Posts Tagged ‘Wife’

5
May

Sirens

by thegooddoctor in Uncategorized

He’d risen early this morning to plan the house his wife had dreamed of, but the hilltop’s stark beauty had rooted him to the spot.

His tea got cold.

It suddenly seemed a travesty to spoil the land’s personality.

Don’t seek to dominate, Mother Nature whispered, explore me as you would a lover.

He felt his pulse race at the imagery. There were enticing little copses in his eye line.
He wondered if Elaine was up for–

“GRAHAM!” Her voice scattered the erotic thoughts.

He sighed and slouched towards the mobile home.

“Coming.”

He reflected on the nature of sirens.

From Guest Contributor Perry McDaid

15
Jan

The Reason He Loves

by thegooddoctor in 100 Words

“How do you have so much love for me?” my wife asked. We were laying on the couch.

“What do you mean?” I asked.

“You understand people so well,” she said.

“It just took time,” I replied. “I wasn’t always this way.”

She put her hand on my chest. “How were you?”

“I slept with half the town. I didn’t care at all about anyone.” A shameful silence followed. “One morning I felt empty and meaningless.”

“Then what?”

“I started searching for my soul. When I found it, I was in pain.”

“And?”

“I found the only cure was love.”

From Guest Contributor Steve Colori

8
Jan

New Year’s Resolutions

by thegooddoctor in 100 Words

New Year’s Eve, a time to reflect on the past year, and Charles did just that. In the upcoming year he would eat healthy, and spend more time with his granddaughter. Julia with her dimpled cheeks would be a young woman soon and he didn’t want to miss another minute.

Times Square was filled with people, dressed in big coats and hats braving the cold. The countdown began, and the glittering ball started to drop.

“Happy New Year, Elise,” he said.

He drank his champagne and placed it next to his wife Elise’s photo, her glass full and bubbling untouched.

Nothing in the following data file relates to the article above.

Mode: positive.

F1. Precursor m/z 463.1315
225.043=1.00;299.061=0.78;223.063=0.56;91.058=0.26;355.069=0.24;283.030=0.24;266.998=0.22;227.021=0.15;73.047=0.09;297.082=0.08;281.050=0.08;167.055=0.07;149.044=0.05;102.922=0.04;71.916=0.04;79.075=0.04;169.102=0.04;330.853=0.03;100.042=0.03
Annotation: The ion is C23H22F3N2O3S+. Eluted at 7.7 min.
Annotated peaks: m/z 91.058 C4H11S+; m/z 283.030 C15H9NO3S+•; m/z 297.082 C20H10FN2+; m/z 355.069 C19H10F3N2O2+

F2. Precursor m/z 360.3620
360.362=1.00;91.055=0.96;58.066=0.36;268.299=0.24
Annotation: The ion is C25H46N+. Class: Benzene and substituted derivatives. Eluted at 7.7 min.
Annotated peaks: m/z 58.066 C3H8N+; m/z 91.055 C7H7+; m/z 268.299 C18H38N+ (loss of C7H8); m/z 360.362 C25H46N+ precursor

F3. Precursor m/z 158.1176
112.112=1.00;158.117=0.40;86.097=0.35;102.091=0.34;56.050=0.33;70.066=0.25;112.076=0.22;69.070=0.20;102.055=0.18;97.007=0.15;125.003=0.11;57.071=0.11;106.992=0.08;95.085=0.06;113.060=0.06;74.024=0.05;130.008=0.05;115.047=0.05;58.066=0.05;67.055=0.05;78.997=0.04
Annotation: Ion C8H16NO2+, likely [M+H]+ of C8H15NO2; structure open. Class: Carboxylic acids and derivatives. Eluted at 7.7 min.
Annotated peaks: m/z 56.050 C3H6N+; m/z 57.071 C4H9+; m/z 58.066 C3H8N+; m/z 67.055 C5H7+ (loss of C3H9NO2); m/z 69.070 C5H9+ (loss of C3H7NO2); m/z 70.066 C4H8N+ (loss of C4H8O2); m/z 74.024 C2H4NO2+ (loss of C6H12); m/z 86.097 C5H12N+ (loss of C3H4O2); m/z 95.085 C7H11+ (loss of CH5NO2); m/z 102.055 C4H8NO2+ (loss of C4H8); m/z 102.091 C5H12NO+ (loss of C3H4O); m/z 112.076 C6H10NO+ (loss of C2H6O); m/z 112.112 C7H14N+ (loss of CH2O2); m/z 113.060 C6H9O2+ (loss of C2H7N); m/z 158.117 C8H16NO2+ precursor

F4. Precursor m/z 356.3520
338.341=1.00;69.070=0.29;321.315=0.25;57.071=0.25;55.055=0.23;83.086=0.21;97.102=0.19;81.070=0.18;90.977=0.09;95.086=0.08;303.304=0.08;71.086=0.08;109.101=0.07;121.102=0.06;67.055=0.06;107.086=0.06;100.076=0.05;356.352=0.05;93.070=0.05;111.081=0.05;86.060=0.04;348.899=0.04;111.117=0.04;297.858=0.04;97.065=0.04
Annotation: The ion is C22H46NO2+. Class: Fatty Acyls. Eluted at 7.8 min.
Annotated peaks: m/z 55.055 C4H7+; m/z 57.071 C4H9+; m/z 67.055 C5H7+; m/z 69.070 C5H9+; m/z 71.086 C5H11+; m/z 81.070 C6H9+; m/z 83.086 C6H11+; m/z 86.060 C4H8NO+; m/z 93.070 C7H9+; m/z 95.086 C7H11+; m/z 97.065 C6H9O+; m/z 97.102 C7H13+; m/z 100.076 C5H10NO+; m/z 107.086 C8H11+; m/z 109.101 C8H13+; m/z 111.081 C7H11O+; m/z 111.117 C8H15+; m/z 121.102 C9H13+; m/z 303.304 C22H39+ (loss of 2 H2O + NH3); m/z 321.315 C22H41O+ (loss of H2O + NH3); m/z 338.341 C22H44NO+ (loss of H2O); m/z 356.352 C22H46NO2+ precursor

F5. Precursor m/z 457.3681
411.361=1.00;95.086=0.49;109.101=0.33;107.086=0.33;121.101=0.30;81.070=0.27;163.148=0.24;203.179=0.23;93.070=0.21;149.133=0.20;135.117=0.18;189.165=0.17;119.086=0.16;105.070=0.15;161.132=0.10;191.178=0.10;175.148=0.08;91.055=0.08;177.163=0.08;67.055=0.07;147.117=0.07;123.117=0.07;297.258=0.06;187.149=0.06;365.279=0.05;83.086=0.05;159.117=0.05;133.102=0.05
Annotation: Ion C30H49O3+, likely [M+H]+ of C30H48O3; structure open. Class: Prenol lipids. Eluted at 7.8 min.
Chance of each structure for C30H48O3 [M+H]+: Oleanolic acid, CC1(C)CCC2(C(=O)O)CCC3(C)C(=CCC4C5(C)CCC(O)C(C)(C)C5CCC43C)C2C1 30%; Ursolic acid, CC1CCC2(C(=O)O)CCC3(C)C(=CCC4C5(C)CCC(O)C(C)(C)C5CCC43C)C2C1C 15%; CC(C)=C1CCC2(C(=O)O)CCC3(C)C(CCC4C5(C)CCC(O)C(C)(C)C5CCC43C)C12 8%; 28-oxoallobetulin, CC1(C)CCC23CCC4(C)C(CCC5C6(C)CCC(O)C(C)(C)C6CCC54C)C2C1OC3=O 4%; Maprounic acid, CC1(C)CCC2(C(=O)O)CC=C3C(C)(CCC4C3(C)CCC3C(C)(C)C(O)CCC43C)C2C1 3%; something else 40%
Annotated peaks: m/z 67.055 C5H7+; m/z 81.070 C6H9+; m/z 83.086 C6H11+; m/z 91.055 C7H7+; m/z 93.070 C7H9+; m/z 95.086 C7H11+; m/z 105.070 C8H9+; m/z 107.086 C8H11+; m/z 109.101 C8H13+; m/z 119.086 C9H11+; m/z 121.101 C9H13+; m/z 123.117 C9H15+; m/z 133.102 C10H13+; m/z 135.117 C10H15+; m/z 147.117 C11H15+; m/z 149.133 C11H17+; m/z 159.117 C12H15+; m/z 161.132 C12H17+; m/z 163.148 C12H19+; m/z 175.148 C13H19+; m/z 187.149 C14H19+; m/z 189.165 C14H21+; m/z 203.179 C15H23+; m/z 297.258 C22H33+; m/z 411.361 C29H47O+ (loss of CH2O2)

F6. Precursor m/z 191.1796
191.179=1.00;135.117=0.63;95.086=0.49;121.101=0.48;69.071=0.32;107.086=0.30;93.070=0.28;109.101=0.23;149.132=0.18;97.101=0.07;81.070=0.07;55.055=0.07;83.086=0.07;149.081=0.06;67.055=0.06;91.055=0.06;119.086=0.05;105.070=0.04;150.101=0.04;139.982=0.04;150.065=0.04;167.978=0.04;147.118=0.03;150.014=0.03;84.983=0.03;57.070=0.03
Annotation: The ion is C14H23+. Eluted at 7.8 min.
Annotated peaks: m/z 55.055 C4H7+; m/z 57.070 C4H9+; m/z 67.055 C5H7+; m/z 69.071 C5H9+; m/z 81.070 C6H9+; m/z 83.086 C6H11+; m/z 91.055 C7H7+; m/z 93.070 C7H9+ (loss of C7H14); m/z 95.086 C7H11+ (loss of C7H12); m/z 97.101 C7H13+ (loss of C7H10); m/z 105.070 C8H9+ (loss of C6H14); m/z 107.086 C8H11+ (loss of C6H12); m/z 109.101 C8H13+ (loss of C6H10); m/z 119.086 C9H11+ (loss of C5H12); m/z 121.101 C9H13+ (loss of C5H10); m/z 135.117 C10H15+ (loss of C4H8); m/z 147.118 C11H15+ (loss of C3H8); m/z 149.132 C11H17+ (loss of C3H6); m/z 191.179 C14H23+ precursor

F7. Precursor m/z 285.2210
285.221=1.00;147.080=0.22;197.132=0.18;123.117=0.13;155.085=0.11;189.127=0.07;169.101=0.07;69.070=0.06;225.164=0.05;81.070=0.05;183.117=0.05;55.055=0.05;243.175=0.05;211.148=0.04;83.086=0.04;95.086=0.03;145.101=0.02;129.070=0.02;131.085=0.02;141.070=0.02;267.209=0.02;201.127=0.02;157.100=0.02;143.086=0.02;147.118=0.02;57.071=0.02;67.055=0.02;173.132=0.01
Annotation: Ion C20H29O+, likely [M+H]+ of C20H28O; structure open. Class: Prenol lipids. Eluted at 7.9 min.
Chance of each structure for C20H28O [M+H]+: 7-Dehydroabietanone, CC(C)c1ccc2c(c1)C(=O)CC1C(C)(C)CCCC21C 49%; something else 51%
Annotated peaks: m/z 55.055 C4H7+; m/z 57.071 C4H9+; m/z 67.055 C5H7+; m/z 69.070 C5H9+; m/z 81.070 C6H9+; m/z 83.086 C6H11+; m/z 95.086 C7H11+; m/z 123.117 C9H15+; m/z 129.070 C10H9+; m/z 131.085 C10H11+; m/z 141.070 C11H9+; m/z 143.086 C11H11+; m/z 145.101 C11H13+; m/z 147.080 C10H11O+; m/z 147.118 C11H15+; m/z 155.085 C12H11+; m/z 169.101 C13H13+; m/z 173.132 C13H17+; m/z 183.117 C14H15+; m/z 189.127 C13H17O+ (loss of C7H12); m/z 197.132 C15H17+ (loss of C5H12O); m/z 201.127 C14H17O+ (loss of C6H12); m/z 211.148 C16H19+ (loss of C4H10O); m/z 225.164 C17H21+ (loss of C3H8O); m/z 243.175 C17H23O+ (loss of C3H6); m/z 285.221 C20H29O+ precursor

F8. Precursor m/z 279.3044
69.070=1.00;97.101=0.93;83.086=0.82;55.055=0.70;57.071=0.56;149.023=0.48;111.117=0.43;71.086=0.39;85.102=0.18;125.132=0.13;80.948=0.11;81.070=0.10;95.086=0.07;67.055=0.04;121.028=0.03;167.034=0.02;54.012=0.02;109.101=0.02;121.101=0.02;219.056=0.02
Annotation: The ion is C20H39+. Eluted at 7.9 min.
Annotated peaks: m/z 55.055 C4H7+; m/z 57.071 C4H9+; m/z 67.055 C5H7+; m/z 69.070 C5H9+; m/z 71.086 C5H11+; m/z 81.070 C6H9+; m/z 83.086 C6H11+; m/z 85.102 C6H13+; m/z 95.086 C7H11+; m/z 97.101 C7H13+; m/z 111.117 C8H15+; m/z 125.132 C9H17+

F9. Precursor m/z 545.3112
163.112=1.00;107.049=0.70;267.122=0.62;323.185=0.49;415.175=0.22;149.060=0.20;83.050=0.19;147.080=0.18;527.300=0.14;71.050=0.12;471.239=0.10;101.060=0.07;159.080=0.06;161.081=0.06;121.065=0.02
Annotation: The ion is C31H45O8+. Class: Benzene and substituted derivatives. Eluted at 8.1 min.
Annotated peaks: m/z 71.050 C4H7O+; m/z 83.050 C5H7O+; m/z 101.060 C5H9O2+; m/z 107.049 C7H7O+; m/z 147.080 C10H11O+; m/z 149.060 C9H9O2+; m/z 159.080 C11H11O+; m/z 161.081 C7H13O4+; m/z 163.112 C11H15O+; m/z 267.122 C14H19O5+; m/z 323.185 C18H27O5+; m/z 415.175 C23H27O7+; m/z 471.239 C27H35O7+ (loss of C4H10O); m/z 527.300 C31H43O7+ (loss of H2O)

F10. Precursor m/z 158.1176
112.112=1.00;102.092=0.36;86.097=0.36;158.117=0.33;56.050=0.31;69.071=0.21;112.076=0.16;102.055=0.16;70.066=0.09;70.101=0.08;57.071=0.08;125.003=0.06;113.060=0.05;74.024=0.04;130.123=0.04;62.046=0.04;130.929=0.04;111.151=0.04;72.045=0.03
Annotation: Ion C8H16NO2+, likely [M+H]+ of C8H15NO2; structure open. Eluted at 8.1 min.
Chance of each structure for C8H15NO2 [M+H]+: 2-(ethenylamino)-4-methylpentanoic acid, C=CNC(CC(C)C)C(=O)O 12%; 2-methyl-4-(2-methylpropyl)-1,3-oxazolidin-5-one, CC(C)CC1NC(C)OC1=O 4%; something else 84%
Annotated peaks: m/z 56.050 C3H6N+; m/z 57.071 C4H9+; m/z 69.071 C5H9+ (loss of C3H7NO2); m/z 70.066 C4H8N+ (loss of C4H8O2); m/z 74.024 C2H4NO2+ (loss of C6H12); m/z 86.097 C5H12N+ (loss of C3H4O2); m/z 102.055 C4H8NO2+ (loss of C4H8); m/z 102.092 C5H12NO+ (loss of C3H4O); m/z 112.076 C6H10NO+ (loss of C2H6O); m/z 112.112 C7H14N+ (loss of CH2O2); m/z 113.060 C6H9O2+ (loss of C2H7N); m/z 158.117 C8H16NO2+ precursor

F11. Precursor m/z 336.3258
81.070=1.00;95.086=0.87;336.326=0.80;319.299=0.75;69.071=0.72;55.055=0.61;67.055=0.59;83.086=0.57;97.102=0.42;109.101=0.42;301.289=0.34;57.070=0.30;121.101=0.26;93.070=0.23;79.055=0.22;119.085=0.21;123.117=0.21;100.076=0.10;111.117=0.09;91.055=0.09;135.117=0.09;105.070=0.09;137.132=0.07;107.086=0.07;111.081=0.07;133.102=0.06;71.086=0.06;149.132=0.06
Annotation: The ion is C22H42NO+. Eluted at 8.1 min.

From Guest Contributor Lisa M. Scuderi-Burkimsher

21
Dec

Wife’s Helper

by thegooddoctor in 100 Words

John flipped his wife’s shopping list and reached for the phone in his jacket. No charge.

He caught a nearby shopper.

“Excuse me, what are these,” he pointed to the list.

“Try the seafood counter,” was the reply.

Once there, John asked, “Do you have scal…?”

“Scallops?” the server interjected. “Half a pound? They’re pricey.”

John placed the package into his basket. “Where do I find this,” he showed the same man.

“Rubber scrapers in kitchen gadgets.”

“Thank you.”

When John arrived home, his wife unpacked the bags.

“I’m allergic to shellfish!” she shrilled. “Where are the scallions
and capers?”

From Guest Contributor Krystyna Fedosejevs

Krystyna writes poetry, fiction, and creative nonfiction.

15
Dec

Last-Minute Shoppers

by thegooddoctor in 100 Words

“Wrapping paper! Ha, ha!”

Shoppers passed by clutching rolls of it.

“Fancy spending Christmas Eve wrapping presents!” Ian thought, reflecting on how he’d finished his yesterday.

“My God, they’re fighting over chocolates,” he sneered, observing a couple of housewives tugging the ends of a Milk Tray box in Howell’s Department Store.

He resolved to have a latte in Starbucks to fully savour the spectacle before the shops finally closed.

“Chocolates?!…Christ, I forgot the wife’s chocolates!”